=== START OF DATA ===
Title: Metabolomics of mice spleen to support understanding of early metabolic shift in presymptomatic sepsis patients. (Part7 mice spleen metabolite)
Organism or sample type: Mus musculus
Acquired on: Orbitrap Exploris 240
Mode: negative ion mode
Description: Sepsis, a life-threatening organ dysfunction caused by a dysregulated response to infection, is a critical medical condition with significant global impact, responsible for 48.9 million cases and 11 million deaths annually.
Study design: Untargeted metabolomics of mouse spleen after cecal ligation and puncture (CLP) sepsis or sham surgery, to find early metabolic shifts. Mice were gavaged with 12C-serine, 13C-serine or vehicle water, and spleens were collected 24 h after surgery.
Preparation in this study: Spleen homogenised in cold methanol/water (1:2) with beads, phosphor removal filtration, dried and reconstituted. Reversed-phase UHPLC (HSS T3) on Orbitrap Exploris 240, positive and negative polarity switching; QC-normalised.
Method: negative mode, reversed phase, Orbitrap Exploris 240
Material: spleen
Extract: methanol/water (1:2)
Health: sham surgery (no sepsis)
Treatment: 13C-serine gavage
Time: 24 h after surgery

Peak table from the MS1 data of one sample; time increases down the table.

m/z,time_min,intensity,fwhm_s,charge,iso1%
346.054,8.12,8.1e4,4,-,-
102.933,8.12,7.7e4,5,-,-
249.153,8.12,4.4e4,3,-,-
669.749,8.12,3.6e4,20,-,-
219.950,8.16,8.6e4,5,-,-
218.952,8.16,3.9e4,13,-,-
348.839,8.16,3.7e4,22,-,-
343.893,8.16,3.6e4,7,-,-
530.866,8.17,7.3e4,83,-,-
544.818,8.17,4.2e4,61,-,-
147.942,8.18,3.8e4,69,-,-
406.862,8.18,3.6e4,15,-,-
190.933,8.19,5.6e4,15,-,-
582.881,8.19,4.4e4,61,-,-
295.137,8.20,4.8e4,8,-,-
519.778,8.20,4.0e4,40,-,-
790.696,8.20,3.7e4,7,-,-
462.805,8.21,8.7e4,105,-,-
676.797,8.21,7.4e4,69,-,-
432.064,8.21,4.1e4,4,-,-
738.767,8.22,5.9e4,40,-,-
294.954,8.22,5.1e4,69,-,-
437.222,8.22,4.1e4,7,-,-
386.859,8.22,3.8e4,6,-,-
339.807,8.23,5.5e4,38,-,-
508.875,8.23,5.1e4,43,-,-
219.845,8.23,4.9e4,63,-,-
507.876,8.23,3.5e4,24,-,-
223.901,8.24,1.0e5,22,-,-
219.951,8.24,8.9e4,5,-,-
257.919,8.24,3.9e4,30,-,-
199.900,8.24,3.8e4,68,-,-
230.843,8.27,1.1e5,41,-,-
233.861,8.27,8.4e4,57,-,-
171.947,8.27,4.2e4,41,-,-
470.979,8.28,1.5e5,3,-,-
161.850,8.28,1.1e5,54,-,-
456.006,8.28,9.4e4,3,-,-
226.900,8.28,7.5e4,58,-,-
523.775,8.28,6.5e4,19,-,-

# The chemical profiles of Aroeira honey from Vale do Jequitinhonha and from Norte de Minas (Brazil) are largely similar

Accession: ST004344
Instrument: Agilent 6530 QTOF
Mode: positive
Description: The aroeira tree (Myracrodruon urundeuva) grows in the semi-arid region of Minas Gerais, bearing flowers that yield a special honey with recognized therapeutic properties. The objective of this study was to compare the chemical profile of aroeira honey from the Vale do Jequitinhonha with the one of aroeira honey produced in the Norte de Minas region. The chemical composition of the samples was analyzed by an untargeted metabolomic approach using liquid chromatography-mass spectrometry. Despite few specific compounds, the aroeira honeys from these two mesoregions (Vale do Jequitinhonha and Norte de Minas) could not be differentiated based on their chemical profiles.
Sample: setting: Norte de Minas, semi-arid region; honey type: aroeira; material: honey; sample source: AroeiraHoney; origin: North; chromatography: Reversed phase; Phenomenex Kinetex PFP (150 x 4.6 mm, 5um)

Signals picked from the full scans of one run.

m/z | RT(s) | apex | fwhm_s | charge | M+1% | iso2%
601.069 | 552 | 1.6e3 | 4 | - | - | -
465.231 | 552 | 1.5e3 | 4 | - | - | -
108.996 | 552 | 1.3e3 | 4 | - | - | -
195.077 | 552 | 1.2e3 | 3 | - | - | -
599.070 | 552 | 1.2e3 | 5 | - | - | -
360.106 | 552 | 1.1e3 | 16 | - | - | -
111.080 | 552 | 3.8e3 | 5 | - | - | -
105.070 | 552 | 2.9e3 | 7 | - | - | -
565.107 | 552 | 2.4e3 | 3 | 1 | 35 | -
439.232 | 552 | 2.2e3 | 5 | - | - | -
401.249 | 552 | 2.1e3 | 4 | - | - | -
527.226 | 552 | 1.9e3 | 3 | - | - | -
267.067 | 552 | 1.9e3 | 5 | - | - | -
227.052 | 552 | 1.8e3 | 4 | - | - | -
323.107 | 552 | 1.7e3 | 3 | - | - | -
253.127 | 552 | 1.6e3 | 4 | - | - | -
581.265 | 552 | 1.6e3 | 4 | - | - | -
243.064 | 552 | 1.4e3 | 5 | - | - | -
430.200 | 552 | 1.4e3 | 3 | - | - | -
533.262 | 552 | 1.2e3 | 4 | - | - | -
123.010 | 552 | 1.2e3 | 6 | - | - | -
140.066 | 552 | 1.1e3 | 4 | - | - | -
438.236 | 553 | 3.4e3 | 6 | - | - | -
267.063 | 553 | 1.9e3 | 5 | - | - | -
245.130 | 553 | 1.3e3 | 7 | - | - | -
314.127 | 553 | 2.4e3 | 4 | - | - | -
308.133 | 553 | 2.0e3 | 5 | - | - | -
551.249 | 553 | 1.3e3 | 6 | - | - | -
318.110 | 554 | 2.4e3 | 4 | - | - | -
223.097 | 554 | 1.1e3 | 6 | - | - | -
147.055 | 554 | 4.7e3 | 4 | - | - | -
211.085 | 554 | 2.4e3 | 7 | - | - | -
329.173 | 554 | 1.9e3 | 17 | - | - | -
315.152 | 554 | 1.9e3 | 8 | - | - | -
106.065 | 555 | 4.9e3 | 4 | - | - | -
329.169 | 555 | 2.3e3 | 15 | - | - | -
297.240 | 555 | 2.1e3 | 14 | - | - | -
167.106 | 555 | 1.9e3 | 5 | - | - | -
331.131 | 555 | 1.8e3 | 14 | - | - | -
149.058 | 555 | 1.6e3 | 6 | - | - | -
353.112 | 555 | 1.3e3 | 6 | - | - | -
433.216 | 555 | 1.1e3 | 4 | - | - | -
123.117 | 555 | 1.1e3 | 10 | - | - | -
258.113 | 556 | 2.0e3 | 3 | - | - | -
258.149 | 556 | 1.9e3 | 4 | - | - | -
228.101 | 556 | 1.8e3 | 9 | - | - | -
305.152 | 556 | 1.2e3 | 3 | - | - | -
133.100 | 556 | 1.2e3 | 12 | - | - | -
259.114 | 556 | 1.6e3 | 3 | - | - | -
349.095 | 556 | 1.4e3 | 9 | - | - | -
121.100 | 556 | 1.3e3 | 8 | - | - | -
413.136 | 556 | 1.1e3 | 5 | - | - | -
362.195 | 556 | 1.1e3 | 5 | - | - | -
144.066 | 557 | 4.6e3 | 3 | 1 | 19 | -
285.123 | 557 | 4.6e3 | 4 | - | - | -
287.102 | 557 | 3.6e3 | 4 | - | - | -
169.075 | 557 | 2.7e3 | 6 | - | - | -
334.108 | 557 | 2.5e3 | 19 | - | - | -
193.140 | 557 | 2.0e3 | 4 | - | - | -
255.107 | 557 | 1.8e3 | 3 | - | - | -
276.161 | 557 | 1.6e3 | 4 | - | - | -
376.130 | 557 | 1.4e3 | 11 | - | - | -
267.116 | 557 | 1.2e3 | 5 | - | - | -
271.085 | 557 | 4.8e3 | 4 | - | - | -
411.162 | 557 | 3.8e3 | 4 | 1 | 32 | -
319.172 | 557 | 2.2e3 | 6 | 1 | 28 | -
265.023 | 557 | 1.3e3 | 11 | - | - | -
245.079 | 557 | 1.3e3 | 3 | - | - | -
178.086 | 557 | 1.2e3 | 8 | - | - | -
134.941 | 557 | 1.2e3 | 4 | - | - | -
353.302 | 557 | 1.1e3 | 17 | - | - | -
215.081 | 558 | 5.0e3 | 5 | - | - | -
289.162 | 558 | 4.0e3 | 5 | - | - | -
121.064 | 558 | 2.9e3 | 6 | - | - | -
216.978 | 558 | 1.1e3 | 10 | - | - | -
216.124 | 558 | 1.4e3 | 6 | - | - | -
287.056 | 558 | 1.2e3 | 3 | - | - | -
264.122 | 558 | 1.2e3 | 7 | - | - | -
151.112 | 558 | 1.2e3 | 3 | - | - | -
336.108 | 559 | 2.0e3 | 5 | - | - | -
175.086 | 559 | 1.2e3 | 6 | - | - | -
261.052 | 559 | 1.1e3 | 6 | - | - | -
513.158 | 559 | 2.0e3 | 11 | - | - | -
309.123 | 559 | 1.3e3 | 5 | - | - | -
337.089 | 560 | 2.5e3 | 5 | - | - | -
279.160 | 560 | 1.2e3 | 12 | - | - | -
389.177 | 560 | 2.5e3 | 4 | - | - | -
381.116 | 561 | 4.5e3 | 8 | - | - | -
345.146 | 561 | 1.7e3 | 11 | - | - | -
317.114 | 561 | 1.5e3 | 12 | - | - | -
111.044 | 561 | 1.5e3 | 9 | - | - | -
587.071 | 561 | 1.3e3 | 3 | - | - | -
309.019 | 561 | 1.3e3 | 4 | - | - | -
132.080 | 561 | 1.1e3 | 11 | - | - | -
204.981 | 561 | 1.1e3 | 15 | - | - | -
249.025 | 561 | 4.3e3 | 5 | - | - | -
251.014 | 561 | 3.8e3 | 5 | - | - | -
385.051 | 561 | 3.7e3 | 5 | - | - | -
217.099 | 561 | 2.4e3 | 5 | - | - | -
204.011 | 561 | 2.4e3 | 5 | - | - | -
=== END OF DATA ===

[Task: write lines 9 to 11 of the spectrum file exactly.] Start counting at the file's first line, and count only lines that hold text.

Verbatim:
Material: spleen
Extract: methanol/water (1:2)
Health: sham surgery (no sepsis)